The REEP (Arlington Education and Employment Program) 2-year special project, which set out to research, develop, field-test, and establish recommendations for alternative assessment methods for the language and literacy development of adult learners of English as a Second Language (ESL), is described and evaluated. Goals and needs of 117 adult students were determined, and plans for assessing their progress were developed. Benchmarks were created by identifying skills, behaviors, and attitudes indicating progress in cognitive, linguistics, and non-linguistic domains. Assessment processes and tools were field-tested and refined during the project's first year, then were adapted to multiple settings (workplace, drop-in center) in the second year. The project also determined the feasibility of aggregating data from alternative assessments for reporting purposes, developed a process and guidelines for and alternative assessment system in a variety of settings, and served as a demonstration site for teachers. It was found that the alternative assessment process itself was helpful for teacher development, and while alternative assessment is time-consuming, it enables teachers to substantiate promotion and retention decisions. Recommendations include further exploration of ways to streamline data collection, analysis, and reporting, and adoption of ESL proficiency standards for the Commonwealth of Virginia.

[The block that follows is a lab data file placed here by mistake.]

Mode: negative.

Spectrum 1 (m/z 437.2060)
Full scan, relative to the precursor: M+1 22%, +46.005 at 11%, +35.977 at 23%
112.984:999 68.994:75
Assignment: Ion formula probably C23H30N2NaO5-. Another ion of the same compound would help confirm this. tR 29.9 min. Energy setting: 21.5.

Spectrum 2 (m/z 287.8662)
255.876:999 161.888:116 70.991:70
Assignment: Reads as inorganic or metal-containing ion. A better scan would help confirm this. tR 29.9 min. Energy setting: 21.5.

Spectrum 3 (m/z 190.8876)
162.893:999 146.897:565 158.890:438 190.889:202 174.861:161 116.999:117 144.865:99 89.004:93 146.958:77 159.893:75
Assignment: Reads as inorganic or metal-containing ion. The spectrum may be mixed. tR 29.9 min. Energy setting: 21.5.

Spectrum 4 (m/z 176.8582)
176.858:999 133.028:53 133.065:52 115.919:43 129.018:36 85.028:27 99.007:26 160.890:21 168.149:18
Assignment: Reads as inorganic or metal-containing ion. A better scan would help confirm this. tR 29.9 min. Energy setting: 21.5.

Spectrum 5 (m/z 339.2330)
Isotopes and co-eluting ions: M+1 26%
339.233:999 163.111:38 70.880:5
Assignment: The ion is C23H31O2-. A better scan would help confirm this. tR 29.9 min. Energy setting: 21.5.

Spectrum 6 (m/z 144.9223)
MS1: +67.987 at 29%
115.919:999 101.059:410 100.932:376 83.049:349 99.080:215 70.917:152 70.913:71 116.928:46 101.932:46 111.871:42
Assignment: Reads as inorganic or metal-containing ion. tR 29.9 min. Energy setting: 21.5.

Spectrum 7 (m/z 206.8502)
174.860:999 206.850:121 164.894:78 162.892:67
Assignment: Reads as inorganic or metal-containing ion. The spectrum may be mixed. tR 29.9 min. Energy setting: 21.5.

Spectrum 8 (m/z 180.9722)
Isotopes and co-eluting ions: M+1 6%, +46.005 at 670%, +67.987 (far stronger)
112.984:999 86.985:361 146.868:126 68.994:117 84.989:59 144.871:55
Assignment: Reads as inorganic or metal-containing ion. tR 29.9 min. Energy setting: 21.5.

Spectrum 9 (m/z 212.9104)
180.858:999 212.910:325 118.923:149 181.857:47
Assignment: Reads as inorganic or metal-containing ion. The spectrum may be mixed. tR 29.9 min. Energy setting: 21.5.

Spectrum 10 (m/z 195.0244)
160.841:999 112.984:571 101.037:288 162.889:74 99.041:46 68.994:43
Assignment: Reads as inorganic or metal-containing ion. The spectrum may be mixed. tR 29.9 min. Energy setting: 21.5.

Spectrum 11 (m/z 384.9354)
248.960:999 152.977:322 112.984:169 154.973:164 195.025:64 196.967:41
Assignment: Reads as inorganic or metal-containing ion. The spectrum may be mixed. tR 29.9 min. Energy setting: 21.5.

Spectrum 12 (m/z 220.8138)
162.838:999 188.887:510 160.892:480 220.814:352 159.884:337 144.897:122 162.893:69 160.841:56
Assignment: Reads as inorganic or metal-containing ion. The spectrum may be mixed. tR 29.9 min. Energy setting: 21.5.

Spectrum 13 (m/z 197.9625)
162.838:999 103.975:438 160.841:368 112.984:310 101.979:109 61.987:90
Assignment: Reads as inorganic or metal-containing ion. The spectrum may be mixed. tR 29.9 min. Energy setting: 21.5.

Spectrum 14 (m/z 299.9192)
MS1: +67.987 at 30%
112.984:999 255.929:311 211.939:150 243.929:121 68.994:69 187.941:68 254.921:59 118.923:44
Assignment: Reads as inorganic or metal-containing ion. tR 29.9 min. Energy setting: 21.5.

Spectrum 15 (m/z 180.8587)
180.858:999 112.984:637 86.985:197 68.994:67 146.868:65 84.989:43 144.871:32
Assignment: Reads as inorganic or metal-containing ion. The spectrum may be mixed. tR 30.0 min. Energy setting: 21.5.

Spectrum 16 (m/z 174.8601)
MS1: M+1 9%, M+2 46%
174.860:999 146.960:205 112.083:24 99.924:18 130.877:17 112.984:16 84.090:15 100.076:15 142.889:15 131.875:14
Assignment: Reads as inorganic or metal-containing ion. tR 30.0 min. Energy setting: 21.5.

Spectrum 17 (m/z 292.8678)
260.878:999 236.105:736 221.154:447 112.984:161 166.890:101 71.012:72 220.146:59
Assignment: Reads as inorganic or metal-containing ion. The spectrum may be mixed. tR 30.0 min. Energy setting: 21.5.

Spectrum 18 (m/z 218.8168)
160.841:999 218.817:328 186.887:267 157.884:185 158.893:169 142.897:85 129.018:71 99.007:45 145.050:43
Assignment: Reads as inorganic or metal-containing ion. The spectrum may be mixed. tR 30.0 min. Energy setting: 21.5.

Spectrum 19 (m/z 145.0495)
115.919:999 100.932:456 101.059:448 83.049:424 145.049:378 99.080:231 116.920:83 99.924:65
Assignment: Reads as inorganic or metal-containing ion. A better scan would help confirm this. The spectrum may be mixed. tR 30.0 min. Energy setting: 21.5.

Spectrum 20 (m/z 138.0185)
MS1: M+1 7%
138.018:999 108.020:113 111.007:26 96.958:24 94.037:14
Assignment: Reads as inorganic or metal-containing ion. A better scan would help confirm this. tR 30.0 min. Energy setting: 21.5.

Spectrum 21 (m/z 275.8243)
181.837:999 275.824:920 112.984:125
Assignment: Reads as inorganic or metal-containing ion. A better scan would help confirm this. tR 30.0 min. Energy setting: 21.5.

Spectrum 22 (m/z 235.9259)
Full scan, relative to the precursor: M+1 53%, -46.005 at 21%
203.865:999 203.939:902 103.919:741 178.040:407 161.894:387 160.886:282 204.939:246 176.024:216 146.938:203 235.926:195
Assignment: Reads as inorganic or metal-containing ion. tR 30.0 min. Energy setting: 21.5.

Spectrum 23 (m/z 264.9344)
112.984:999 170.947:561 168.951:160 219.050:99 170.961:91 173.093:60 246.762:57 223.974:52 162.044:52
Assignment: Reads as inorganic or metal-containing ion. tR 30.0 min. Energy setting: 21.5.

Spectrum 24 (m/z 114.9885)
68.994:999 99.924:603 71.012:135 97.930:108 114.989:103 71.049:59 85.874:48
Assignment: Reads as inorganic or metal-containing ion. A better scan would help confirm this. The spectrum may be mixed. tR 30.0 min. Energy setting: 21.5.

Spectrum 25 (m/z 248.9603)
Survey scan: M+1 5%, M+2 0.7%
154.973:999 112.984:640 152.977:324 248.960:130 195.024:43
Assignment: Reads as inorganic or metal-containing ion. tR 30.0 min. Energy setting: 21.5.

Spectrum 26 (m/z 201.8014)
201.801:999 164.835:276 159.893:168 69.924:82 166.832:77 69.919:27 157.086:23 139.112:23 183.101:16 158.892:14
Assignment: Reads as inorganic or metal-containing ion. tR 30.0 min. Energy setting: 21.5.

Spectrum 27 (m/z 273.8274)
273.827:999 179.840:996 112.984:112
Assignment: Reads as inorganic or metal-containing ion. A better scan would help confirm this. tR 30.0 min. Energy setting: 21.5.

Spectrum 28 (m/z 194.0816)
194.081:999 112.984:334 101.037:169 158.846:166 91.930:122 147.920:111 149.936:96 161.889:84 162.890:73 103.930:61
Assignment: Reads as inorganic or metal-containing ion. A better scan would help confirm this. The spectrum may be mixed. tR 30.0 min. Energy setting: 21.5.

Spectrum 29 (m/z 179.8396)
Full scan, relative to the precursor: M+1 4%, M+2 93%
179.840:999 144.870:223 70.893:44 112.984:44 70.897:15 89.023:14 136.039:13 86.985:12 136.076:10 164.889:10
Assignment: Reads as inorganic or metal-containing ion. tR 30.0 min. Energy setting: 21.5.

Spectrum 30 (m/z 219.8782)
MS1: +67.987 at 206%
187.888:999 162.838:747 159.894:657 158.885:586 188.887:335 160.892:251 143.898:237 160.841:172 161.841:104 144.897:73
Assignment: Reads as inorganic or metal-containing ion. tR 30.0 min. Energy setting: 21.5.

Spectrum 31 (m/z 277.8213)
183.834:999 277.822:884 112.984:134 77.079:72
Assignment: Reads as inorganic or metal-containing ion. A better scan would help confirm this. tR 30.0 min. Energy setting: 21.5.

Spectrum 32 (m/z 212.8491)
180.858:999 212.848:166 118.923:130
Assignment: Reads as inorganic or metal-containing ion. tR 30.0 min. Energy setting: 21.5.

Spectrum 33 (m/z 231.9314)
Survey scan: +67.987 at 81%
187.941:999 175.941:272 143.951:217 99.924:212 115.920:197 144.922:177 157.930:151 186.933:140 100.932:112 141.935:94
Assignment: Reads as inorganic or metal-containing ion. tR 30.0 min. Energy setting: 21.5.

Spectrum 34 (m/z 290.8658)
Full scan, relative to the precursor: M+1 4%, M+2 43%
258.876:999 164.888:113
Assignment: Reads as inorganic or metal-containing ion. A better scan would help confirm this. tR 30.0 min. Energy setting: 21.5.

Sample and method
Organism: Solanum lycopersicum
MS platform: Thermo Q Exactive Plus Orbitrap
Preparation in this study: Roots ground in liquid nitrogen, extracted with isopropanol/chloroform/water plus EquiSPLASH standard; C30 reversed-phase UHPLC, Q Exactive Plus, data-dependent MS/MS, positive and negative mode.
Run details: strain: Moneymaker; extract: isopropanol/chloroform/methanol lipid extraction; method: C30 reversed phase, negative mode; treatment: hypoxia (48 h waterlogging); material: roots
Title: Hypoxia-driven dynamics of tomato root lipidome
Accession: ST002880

Assessment with Adult English Language Learners.
National Center for ESL Literacy Education, Washington, DC.(BBB36588)
Publication Date: January 2002